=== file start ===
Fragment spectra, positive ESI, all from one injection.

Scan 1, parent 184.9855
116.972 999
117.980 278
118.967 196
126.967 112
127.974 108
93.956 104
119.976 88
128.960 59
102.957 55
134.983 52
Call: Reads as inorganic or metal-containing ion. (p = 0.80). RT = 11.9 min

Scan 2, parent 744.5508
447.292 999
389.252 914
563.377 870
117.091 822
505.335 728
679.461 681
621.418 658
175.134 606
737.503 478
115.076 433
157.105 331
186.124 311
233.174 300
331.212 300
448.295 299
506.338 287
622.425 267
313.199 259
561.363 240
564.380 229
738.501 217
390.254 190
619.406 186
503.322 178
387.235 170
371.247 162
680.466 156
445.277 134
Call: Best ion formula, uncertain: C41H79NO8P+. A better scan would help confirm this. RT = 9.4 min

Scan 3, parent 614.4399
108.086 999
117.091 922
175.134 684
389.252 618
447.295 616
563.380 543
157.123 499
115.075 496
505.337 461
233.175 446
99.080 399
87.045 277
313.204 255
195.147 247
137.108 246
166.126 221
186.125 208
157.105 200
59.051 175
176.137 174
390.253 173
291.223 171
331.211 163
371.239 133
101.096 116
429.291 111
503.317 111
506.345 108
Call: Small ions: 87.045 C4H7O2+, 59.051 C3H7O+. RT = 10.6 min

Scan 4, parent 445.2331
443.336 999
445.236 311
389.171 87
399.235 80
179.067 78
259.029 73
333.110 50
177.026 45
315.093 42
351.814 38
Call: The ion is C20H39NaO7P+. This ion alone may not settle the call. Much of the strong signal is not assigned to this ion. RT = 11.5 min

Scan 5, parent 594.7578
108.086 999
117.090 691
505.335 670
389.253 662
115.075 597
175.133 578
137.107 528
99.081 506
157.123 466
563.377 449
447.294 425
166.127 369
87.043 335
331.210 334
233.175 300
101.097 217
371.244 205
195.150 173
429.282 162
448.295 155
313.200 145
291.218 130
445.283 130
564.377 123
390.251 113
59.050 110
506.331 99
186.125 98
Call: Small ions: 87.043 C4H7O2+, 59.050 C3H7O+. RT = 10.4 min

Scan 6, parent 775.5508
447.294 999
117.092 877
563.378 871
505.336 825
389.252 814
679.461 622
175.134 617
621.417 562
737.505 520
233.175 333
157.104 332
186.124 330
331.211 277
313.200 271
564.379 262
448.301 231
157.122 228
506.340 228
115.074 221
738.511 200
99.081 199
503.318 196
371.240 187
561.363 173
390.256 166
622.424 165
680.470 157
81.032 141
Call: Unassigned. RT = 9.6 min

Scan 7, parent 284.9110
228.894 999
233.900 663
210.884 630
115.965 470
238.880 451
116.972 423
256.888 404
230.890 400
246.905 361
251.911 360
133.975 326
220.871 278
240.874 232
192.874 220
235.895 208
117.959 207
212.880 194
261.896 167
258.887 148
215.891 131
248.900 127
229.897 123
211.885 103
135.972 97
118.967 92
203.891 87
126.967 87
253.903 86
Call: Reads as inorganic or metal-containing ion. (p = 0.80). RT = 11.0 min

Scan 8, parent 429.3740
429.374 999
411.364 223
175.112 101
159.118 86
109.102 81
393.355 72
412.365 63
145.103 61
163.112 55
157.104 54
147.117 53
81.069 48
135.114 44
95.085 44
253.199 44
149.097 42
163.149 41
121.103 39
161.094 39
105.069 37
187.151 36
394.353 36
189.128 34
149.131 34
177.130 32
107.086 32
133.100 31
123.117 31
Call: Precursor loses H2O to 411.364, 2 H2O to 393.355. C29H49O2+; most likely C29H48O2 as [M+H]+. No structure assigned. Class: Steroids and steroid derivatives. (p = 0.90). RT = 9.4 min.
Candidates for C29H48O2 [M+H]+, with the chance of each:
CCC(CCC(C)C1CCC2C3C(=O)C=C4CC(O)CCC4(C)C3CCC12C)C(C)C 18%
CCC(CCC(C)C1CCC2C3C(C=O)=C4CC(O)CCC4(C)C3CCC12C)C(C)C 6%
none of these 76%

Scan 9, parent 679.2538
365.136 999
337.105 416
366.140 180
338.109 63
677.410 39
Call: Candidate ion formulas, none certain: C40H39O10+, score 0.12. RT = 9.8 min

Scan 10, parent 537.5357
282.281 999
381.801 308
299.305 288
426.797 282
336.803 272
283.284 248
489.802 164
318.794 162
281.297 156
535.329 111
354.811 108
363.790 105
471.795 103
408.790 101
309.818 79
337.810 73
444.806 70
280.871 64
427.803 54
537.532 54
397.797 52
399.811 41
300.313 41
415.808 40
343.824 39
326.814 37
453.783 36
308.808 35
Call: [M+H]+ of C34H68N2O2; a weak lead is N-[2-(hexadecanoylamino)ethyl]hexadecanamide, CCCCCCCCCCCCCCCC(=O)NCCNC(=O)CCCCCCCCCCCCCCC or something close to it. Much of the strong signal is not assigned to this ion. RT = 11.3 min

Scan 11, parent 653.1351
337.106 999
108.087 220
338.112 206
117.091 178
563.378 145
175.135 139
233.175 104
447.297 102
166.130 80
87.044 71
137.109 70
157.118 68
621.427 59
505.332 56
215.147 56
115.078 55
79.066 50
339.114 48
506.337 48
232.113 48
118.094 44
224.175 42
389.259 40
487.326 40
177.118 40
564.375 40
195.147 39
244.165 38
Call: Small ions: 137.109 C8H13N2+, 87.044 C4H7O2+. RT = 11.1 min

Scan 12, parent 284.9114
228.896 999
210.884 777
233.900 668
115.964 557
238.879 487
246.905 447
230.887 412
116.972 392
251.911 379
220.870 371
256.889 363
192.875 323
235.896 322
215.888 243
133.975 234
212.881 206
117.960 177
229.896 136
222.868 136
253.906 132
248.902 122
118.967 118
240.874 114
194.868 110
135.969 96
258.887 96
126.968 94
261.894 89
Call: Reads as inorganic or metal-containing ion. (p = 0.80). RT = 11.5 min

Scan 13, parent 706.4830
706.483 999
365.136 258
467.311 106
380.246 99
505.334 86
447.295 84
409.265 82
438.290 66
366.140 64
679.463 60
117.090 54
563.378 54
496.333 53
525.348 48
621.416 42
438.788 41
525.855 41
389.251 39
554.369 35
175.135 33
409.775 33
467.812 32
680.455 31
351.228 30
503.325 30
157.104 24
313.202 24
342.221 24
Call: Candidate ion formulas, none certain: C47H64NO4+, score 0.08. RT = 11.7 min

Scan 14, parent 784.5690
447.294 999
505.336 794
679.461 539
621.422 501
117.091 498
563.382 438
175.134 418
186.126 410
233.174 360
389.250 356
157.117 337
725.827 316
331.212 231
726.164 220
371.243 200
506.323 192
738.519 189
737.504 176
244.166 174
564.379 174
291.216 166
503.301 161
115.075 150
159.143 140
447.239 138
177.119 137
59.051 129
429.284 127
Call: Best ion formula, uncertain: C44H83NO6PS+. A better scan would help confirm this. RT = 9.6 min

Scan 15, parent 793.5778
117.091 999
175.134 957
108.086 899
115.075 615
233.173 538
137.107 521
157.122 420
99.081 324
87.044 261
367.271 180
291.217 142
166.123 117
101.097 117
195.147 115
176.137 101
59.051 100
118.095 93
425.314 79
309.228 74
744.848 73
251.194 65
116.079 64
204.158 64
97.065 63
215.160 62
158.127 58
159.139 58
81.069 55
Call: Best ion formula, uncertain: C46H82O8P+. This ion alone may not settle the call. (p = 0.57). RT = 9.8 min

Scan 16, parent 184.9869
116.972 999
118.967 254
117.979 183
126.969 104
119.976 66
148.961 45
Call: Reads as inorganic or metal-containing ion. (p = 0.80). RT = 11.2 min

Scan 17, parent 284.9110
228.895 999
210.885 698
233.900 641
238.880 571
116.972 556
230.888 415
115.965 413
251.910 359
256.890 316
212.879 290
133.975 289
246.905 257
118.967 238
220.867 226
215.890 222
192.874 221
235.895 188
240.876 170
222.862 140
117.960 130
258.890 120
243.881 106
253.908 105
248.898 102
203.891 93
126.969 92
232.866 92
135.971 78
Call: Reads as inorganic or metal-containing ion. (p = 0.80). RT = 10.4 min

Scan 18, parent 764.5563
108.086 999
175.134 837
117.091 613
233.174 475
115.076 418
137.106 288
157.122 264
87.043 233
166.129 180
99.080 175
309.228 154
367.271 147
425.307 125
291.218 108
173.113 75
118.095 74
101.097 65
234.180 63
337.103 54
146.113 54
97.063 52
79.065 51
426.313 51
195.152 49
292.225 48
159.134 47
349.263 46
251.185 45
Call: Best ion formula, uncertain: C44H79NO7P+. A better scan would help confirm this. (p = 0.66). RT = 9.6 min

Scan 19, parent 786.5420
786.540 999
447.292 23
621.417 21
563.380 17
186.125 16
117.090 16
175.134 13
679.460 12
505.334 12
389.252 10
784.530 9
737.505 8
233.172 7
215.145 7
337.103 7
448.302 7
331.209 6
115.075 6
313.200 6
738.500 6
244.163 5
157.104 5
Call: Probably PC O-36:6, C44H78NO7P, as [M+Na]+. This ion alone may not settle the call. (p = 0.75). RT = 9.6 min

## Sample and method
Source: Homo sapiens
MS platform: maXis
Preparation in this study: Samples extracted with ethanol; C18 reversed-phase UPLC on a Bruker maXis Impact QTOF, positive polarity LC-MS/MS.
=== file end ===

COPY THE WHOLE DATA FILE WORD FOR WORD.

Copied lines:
Fragment spectra, positive ESI, all from one injection.

Scan 1, parent 184.9855
116.972 999
117.980 278
118.967 196
126.967 112
127.974 108
93.956 104
119.976 88
128.960 59
102.957 55
134.983 52
Call: Reads as inorganic or metal-containing ion. (p = 0.80). RT = 11.9 min

Scan 2, parent 744.5508
447.292 999
389.252 914
563.377 870
117.091 822
505.335 728
679.461 681
621.418 658
175.134 606
737.503 478
115.076 433
157.105 331
186.124 311
233.174 300
331.212 300
448.295 299
506.338 287
622.425 267
313.199 259
561.363 240
564.380 229
738.501 217
390.254 190
619.406 186
503.322 178
387.235 170
371.247 162
680.466 156
445.277 134
Call: Best ion formula, uncertain: C41H79NO8P+. A better scan would help confirm this. RT = 9.4 min

Scan 3, parent 614.4399
108.086 999
117.091 922
175.134 684
389.252 618
447.295 616
563.380 543
157.123 499
115.075 496
505.337 461
233.175 446
99.080 399
87.045 277
313.204 255
195.147 247
137.108 246
166.126 221
186.125 208
157.105 200
59.051 175
176.137 174
390.253 173
291.223 171
331.211 163
371.239 133
101.096 116
429.291 111
503.317 111
506.345 108
Call: Small ions: 87.045 C4H7O2+, 59.051 C3H7O+. RT = 10.6 min

Scan 4, parent 445.2331
443.336 999
445.236 311
389.171 87
399.235 80
179.067 78
259.029 73
333.110 50
177.026 45
315.093 42
351.814 38
Call: The ion is C20H39NaO7P+. This ion alone may not settle the call. Much of the strong signal is not assigned to this ion. RT = 11.5 min

Scan 5, parent 594.7578
108.086 999
117.090 691
505.335 670
389.253 662
115.075 597
175.133 578
137.107 528
99.081 506
157.123 466
563.377 449
447.294 425
166.127 369
87.043 335
331.210 334
233.175 300
101.097 217
371.244 205
195.150 173
429.282 162
448.295 155
313.200 145
291.218 130
445.283 130
564.377 123
390.251 113
59.050 110
506.331 99
186.125 98
Call: Small ions: 87.043 C4H7O2+, 59.050 C3H7O+. RT = 10.4 min

Scan 6, parent 775.5508
447.294 999
117.092 877
563.378 871
505.336 825
389.252 814
679.461 622
175.134 617
621.417 562
737.505 520
233.175 333
157.104 332
186.124 330
331.211 277
313.200 271
564.379 262
448.301 231
157.122 228
506.340 228
115.074 221
738.511 200
99.081 199
503.318 196
371.240 187
561.363 173
390.256 166
622.424 165
680.470 157
81.032 141
Call: Unassigned. RT = 9.6 min

Scan 7, parent 284.9110
228.894 999
233.900 663
210.884 630
115.965 470
238.880 451
116.972 423
256.888 404
230.890 400
246.905 361
251.911 360
133.975 326
220.871 278
240.874 232
192.874 220
235.895 208
117.959 207
212.880 194
261.896 167
258.887 148
215.891 131
248.900 127
229.897 123
211.885 103
135.972 97
118.967 92
203.891 87
126.967 87
253.903 86
Call: Reads as inorganic or metal-containing ion. (p = 0.80). RT = 11.0 min

Scan 8, parent 429.3740
429.374 999
411.364 223
175.112 101
159.118 86
109.102 81
393.355 72
412.365 63
145.103 61
163.112 55
157.104 54
147.117 53
81.069 48
135.114 44
95.085 44
253.199 44
149.097 42
163.149 41
121.103 39
161.094 39
105.069 37
187.151 36
394.353 36
189.128 34
149.131 34
177.130 32
107.086 32
133.100 31
123.117 31
Call: Precursor loses H2O to 411.364, 2 H2O to 393.355. C29H49O2+; most likely C29H48O2 as [M+H]+. No structure assigned. Class: Steroids and steroid derivatives. (p = 0.90). RT = 9.4 min.
Candidates for C29H48O2 [M+H]+, with the chance of each:
CCC(CCC(C)C1CCC2C3C(=O)C=C4CC(O)CCC4(C)C3CCC12C)C(C)C 18%
CCC(CCC(C)C1CCC2C3C(C=O)=C4CC(O)CCC4(C)C3CCC12C)C(C)C 6%
none of these 76%

Scan 9, parent 679.2538
365.136 999
337.105 416
366.140 180
338.109 63
677.410 39
Call: Candidate ion formulas, none certain: C40H39O10+, score 0.12. RT = 9.8 min

Scan 10, parent 537.5357
282.281 999
381.801 308
299.305 288
426.797 282
336.803 272
283.284 248
489.802 164
318.794 162
281.297 156
535.329 111
354.811 108
363.790 105
471.795 103
408.790 101
309.818 79
337.810 73
444.806 70
280.871 64
427.803 54
537.532 54
397.797 52
399.811 41
300.313 41
415.808 40
343.824 39
326.814 37
453.783 36
308.808 35
Call: [M+H]+ of C34H68N2O2; a weak lead is N-[2-(hexadecanoylamino)ethyl]hexadecanamide, CCCCCCCCCCCCCCCC(=O)NCCNC(=O)CCCCCCCCCCCCCCC or something close to it. Much of the strong signal is not assigned to this ion. RT = 11.3 min

Scan 11, parent 653.1351
337.106 999
108.087 220
338.112 206
117.091 178
563.378 145
175.135 139
233.175 104
447.297 102
166.130 80
87.044 71
137.109 70
157.118 68
621.427 59
505.332 56
215.147 56
115.078 55
79.066 50
339.114 48
506.337 48
232.113 48
118.094 44
224.175 42
389.259 40
487.326 40
177.118 40
564.375 40
195.147 39
244.165 38
Call: Small ions: 137.109 C8H13N2+, 87.044 C4H7O2+. RT = 11.1 min

Scan 12, parent 284.9114
228.896 999
210.884 777
233.900 668
115.964 557
238.879 487
246.905 447
230.887 412
116.972 392
251.911 379
220.870 371
256.889 363
192.875 323
235.896 322
215.888 243
133.975 234
212.881 206
117.960 177
229.896 136
222.868 136
253.906 132
248.902 122
118.967 118
240.874 114
194.868 110
135.969 96
258.887 96
126.968 94
261.894 89
Call: Reads as inorganic or metal-containing ion. (p = 0.80). RT = 11.5 min

Scan 13, parent 706.4830
706.483 999
365.136 258
467.311 106
380.246 99
505.334 86
447.295 84
409.265 82
438.290 66
366.140 64
679.463 60
117.090 54
563.378 54
496.333 53
525.348 48
621.416 42
438.788 41
525.855 41
389.251 39
554.369 35
175.135 33
409.775 33
467.812 32
680.455 31
351.228 30
503.325 30
157.104 24
313.202 24
342.221 24
Call: Candidate ion formulas, none certain: C47H64NO4+, score 0.08. RT = 11.7 min

Scan 14, parent 784.5690
447.294 999
505.336 794
679.461 539
621.422 501
117.091 498
563.382 438
175.134 418
186.126 410
233.174 360
389.250 356
157.117 337
725.827 316
331.212 231
726.164 220
371.243 200
506.323 192
738.519 189
737.504 176
244.166 174
564.379 174
291.216 166
503.301 161
115.075 150
159.143 140
447.239 138
177.119 137
59.051 129
429.284 127
Call: Best ion formula, uncertain: C44H83NO6PS+. A better scan would help confirm this. RT = 9.6 min

Scan 15, parent 793.5778
117.091 999
175.134 957
108.086 899
115.075 615
233.173 538
137.107 521
157.122 420
99.081 324
87.044 261
367.271 180
291.217 142
166.123 117
101.097 117
195.147 115
176.137 101
59.051 100
118.095 93
425.314 79
309.228 74
744.848 73
251.194 65
116.079 64
204.158 64
97.065 63
215.160 62
158.127 58
159.139 58
81.069 55
Call: Best ion formula, uncertain: C46H82O8P+. This ion alone may not settle the call. (p = 0.57). RT = 9.8 min

Scan 16, parent 184.9869
116.972 999
118.967 254
117.979 183
126.969 104
119.976 66
148.961 45
Call: Reads as inorganic or metal-containing ion. (p = 0.80). RT = 11.2 min

Scan 17, parent 284.9110
228.895 999
210.885 698
233.900 641
238.880 571
116.972 556
230.888 415
115.965 413
251.910 359
256.890 316
212.879 290
133.975 289
246.905 257
118.967 238
220.867 226
215.890 222
192.874 221
235.895 188
240.876 170
222.862 140
117.960 130
258.890 120
243.881 106
253.908 105
248.898 102
203.891 93
126.969 92
232.866 92
135.971 78
Call: Reads as inorganic or metal-containing ion. (p = 0.80). RT = 10.4 min

Scan 18, parent 764.5563
108.086 999
175.134 837
117.091 613
233.174 475
115.076 418
137.106 288
157.122 264
87.043 233
166.129 180
99.080 175
309.228 154
367.271 147
425.307 125
291.218 108
173.113 75
118.095 74
101.097 65
234.180 63
337.103 54
146.113 54
97.063 52
79.065 51
426.313 51
195.152 49
292.225 48
159.134 47
349.263 46
251.185 45
Call: Best ion formula, uncertain: C44H79NO7P+. A better scan would help confirm this. (p = 0.66). RT = 9.6 min

Scan 19, parent 786.5420
786.540 999
447.292 23
621.417 21
563.380 17
186.125 16
117.090 16
175.134 13
679.460 12
505.334 12
389.252 10
784.530 9
737.505 8
233.172 7
215.145 7
337.103 7
448.302 7
331.209 6
115.075 6
313.200 6
738.500 6
244.163 5
157.104 5
Call: Probably PC O-36:6, C44H78NO7P, as [M+Na]+. This ion alone may not settle the call. (p = 0.75). RT = 9.6 min

## Sample and method
Source: Homo sapiens
MS platform: maXis
Preparation in this study: Samples extracted with ethanol; C18 reversed-phase UPLC on a Bruker maXis Impact QTOF, positive polarity LC-MS/MS.